W. G. Sebald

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W. G. Sebald
W. G. Sebald (writer, born 1944).jpg
BornWinfried Georg Sebald
(1944-05-18)18 May 1944
Wertach, Gau Swabia, Germany
Died14 December 2001(2001-12-14) (aged 57)
Norfolk, United Kingdom
OccupationWriter, academic
Alma materUniversity of Freiburg
University of Fribourg
University of East Anglia (PhD)
Notable worksVertigo
The Emigrants
The Rings of Saturn

Winfried Georg Sebald (18 May 1944 – 14 December 2001), known as W. G. Sebald or (as he preferred) Max Sebald, was a German writer and academic. At the time of his death at the age of 57, he was being cited by literary critics as one of the greatest living authors.[1]


Sebald was born in Wertach, Bavaria and was one of three children of Rosa and Georg Sebald. From 1948 to 1963, he lived in Sonthofen.[2] His father joined the Reichswehr in 1929 and remained in the Wehrmacht under the Nazis. His father remained a detached figure, a prisoner of war until 1947; a grandfather was the most important male presence in his early years. Sebald was shown images of the Holocaust while at school in Oberstdorf and recalled that no one knew how to explain what they had just seen. The Holocaust and post-war Germany are central themes in his work.

Sebald studied German and English literature first at the University of Freiburg and then at the University of Fribourg in Switzerland, where he received a degree in 1965.[3] He was a Lector at the University of Manchester from 1966 to 1969. He returned to St. Gallen in Switzerland for a year hoping to work as a teacher but could not settle. Sebald married his Austrian-born wife, Ute, in 1967. In 1970 he became a lecturer at the University of East Anglia (UEA). There, he completed his PhD in 1973 with a dissertation entitled "The Revival of Myth: A Study of Alfred Döblin's Novels".[4][5] Sebald acquired habilitation from the University of Hamburg in 1986.[6] In 1987, he was appointed to a chair of European literature at UEA. In 1989 he became the founding director of the British Centre for Literary Translation. He lived at Wymondham and Poringland while at UEA.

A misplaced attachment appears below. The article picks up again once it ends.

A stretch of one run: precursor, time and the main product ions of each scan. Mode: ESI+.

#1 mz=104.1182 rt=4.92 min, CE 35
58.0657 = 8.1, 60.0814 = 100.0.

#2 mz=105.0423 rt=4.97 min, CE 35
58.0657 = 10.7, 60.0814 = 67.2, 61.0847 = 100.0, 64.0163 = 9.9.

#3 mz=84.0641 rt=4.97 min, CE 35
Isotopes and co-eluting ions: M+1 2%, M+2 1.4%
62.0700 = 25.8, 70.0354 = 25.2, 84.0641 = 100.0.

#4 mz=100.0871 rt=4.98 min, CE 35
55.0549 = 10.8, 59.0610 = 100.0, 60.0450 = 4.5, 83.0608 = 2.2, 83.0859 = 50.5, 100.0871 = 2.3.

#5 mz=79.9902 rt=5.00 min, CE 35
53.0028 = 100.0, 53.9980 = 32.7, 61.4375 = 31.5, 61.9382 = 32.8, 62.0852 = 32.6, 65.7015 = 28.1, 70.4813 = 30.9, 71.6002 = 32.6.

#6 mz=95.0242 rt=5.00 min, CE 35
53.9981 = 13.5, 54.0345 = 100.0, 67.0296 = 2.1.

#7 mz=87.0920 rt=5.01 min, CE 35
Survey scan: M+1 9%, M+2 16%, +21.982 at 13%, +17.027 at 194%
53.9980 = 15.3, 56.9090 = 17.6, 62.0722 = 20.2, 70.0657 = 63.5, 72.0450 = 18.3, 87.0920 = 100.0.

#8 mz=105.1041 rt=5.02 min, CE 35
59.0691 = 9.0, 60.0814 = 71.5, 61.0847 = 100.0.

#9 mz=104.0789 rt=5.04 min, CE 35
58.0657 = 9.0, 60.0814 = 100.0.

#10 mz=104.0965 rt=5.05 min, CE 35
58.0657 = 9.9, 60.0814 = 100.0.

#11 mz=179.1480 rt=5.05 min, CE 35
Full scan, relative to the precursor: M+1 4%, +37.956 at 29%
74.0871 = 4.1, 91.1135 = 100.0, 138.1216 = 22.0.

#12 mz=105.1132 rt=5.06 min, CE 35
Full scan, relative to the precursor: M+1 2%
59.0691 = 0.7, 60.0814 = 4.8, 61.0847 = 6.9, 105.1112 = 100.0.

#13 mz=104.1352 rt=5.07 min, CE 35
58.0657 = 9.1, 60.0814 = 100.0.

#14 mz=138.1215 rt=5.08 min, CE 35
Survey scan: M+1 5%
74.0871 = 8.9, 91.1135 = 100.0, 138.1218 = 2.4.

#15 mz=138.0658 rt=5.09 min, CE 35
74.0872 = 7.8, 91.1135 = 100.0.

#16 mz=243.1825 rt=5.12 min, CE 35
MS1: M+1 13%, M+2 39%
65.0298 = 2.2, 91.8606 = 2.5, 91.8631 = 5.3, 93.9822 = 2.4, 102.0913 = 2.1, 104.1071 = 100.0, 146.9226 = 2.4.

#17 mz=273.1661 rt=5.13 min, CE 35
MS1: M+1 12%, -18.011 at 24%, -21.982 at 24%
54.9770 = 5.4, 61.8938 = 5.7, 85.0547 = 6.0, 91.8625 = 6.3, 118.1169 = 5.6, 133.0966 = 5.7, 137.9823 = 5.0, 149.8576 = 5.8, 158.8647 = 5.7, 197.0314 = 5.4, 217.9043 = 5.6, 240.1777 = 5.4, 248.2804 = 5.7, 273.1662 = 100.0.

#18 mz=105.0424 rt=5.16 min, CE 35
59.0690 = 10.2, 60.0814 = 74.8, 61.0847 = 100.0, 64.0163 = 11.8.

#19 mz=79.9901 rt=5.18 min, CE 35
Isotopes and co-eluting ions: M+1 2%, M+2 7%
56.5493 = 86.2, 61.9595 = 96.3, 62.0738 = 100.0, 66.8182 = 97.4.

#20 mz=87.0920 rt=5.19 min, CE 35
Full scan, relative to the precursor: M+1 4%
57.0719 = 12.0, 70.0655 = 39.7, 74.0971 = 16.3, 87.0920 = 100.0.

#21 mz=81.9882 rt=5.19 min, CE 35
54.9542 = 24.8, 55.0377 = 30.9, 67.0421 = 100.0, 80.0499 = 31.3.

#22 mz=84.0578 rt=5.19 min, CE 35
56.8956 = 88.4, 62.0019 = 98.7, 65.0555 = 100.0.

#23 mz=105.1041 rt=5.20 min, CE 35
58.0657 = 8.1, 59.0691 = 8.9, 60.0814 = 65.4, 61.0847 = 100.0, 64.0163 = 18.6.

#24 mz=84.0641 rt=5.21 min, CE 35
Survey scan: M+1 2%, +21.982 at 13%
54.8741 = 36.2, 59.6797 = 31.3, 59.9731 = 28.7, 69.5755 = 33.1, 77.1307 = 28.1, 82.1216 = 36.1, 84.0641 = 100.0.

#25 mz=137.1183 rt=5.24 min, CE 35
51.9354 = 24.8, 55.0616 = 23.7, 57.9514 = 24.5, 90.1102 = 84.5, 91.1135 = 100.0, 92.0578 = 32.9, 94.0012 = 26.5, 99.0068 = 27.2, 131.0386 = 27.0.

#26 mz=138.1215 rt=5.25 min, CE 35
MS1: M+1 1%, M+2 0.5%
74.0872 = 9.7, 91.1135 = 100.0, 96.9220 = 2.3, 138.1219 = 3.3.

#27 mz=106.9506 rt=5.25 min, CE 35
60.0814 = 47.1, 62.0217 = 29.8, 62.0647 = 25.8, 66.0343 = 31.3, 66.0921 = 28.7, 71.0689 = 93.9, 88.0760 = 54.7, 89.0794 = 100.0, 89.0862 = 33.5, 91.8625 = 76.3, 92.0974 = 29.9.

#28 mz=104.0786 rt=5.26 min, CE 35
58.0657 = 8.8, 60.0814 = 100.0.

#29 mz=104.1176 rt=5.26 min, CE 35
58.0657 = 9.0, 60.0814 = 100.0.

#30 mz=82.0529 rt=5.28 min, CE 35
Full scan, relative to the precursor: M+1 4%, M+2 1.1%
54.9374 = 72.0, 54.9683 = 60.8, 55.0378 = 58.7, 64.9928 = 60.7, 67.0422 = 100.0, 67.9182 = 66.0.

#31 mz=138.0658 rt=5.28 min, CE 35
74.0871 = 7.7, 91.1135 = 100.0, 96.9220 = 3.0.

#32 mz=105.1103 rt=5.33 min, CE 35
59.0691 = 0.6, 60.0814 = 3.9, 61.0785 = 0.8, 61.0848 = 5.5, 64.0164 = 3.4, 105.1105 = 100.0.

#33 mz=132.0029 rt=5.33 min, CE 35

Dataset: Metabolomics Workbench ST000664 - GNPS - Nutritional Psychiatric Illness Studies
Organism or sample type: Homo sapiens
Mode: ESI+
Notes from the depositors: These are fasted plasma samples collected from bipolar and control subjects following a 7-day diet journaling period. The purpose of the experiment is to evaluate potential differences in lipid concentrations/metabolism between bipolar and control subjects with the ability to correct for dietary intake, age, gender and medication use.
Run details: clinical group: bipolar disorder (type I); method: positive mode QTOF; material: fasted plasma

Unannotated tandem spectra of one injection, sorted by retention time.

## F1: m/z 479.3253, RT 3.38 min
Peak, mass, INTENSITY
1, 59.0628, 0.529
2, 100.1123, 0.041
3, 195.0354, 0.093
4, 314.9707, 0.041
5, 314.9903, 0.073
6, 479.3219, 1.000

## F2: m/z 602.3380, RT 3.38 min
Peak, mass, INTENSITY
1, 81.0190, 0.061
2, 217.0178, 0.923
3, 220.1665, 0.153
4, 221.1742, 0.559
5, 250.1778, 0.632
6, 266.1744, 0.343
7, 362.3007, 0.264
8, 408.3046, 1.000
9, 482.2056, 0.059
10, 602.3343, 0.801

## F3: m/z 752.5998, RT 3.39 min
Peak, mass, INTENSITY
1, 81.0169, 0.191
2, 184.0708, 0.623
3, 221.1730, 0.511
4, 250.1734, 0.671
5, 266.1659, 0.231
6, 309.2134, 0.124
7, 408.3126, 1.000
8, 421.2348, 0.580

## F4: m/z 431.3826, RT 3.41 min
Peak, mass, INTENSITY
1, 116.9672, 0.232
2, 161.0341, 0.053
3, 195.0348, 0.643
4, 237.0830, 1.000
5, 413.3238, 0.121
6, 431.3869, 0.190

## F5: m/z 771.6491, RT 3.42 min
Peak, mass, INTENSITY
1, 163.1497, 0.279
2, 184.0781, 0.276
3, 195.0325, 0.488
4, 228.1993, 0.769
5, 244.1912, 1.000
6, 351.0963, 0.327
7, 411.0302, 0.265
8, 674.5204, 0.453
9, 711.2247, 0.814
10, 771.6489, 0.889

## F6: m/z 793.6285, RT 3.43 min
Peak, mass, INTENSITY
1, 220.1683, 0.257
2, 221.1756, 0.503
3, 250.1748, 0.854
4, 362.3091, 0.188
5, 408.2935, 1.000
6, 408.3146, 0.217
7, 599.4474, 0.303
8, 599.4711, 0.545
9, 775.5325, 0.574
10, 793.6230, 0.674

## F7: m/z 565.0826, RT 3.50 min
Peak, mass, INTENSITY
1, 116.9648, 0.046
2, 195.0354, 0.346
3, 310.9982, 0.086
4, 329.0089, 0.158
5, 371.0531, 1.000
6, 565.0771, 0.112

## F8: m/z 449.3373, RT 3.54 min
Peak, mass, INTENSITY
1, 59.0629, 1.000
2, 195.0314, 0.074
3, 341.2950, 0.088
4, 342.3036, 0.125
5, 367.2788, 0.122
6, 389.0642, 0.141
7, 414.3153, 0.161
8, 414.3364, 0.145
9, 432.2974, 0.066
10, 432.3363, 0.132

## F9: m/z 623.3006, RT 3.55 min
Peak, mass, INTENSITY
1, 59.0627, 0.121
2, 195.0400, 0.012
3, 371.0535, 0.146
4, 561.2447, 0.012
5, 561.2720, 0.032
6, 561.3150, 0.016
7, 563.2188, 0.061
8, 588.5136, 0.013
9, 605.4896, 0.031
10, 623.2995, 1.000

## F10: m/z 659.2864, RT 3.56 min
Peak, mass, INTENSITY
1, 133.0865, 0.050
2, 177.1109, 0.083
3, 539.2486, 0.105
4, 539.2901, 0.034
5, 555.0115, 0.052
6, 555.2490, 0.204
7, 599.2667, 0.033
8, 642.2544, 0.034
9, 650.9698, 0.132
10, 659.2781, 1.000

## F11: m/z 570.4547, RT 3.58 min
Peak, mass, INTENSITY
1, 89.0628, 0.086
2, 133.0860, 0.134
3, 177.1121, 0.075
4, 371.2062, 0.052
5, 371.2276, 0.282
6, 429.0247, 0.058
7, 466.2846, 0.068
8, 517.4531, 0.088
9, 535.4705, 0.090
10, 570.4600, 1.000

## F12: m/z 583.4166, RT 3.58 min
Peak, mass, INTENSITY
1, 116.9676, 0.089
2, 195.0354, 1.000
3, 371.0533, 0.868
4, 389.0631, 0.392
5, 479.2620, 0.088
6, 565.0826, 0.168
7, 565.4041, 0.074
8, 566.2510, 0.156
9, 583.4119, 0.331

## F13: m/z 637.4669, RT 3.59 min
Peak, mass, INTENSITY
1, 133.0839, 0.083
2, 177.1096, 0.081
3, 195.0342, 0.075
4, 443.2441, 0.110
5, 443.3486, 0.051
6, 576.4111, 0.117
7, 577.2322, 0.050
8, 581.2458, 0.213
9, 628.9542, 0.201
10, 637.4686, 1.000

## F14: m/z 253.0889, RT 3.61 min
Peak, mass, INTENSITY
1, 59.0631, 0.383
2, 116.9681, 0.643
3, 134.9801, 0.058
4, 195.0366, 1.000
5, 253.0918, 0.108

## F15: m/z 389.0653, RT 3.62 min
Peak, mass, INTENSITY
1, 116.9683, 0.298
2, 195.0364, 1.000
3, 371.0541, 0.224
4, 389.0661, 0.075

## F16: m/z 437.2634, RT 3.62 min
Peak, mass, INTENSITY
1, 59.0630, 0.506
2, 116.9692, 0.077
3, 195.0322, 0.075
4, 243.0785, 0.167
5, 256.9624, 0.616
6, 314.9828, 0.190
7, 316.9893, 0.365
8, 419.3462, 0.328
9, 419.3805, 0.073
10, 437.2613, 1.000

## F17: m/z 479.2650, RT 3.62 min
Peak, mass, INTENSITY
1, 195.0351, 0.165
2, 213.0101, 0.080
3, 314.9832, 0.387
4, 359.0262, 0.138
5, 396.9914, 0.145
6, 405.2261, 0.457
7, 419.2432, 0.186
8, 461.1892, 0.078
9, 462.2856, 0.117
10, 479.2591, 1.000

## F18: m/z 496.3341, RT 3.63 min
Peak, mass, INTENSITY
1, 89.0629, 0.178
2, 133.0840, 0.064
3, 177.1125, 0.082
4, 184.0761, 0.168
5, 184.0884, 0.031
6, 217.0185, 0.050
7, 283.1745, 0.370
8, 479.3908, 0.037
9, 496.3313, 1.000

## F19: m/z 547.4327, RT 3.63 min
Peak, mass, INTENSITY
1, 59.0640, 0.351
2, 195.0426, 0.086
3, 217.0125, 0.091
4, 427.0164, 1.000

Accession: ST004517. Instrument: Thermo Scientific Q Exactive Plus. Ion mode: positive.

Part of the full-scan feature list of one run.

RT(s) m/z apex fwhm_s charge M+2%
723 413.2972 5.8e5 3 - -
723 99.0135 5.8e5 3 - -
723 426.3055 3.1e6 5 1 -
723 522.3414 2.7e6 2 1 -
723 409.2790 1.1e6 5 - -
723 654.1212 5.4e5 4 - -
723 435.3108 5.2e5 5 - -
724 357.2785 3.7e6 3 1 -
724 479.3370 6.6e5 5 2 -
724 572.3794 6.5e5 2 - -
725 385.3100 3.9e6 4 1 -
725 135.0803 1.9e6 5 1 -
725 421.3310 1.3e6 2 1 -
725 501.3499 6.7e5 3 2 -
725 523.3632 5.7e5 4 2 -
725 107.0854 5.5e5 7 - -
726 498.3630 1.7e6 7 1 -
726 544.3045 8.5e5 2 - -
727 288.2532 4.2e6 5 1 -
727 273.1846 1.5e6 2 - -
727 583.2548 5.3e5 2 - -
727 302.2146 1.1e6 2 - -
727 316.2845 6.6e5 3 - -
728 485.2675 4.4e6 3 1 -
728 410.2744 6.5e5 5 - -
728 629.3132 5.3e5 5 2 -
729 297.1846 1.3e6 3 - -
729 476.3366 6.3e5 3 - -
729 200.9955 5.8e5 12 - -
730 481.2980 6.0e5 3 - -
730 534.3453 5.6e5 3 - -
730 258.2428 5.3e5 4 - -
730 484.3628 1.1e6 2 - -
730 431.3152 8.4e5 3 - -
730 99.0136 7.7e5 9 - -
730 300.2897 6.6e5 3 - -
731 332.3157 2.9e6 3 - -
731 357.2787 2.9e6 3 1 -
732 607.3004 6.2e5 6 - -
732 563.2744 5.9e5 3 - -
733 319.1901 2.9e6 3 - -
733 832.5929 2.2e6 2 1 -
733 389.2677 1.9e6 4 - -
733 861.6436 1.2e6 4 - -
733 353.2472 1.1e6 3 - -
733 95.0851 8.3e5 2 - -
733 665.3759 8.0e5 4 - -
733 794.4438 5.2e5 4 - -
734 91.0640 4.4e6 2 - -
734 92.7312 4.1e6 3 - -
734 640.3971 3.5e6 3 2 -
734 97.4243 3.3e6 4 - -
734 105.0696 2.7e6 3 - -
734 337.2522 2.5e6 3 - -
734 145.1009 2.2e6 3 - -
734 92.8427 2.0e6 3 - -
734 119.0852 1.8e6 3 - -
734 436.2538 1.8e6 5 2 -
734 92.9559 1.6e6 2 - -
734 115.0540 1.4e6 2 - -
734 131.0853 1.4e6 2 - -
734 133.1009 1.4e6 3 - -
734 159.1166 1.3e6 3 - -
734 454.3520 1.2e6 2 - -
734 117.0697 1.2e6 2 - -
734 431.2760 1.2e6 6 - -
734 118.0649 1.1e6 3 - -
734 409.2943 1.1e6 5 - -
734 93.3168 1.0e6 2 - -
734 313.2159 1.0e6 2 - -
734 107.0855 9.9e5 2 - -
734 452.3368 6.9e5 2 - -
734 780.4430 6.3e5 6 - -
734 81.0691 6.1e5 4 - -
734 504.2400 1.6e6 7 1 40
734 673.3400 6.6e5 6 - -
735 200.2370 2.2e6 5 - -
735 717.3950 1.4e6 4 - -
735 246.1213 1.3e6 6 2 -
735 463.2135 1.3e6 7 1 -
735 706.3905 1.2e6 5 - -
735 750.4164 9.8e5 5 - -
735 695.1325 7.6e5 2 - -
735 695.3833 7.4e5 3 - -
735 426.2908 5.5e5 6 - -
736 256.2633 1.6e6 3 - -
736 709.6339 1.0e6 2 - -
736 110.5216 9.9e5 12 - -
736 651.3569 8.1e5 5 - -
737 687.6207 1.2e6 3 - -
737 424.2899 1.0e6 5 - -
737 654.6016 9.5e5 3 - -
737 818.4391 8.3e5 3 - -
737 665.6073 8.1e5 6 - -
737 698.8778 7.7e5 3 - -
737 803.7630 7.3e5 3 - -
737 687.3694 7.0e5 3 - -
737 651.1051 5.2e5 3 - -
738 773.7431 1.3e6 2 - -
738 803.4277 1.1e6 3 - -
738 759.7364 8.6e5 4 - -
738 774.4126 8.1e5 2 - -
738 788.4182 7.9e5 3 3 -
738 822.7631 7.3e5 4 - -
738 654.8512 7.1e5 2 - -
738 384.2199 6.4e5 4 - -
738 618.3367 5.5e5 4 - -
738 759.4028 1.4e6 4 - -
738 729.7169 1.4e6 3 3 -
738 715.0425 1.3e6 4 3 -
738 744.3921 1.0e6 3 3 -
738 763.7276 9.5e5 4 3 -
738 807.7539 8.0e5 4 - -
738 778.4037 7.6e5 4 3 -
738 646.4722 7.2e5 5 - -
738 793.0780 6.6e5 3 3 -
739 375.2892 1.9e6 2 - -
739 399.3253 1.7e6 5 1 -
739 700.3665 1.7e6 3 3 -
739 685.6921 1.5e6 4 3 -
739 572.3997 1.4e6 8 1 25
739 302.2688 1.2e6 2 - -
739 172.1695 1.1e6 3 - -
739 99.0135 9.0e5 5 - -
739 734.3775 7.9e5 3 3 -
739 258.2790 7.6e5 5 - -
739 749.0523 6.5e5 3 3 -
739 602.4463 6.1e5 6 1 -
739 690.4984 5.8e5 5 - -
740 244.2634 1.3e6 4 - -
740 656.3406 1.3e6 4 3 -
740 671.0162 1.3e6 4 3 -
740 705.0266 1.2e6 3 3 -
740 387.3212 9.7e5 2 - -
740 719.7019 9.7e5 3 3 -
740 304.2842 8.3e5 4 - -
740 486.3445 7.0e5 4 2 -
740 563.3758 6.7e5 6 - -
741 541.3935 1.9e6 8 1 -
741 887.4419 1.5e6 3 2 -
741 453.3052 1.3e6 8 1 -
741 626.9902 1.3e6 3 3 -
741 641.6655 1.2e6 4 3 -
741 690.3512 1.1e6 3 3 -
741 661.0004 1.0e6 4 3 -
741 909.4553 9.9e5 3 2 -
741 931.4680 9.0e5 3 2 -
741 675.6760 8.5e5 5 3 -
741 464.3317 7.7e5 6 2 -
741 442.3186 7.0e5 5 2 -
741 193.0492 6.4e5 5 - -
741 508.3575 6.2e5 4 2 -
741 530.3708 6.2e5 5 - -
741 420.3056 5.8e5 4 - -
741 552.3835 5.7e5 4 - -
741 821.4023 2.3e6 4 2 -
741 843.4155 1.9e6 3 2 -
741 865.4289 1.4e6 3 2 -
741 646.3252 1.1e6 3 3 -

Sebald died while driving near Norwich in December 2001. The coroner's report, released some six months later, stated that Sebald had suffered an aneurysm and had died of this condition before his car swerved across the road and collided with an oncoming lorry.[7] He was driving with his daughter Anna, who survived the crash.[8] He is buried in St. Andrew's churchyard in Framingham Earl, close to where he lived.

In 2011, Grant Gee made the documentary Patience (After Sebald) about the author's trek through the East Anglian landscape.[9]


Sebald's works are largely concerned with the themes of memory and loss of memory (both personal and collective) and decay (of civilizations, traditions or physical objects). They are, in particular, attempts to reconcile himself with, and deal in literary terms with, the trauma of the Second World War and its effect on the German people. In On the Natural History of Destruction (1999), he wrote an essay on the wartime bombing of German cities and the absence in German writing of any real response. His concern with the Holocaust is expressed in several books delicately tracing his own biographical connections with Jews.[citation needed]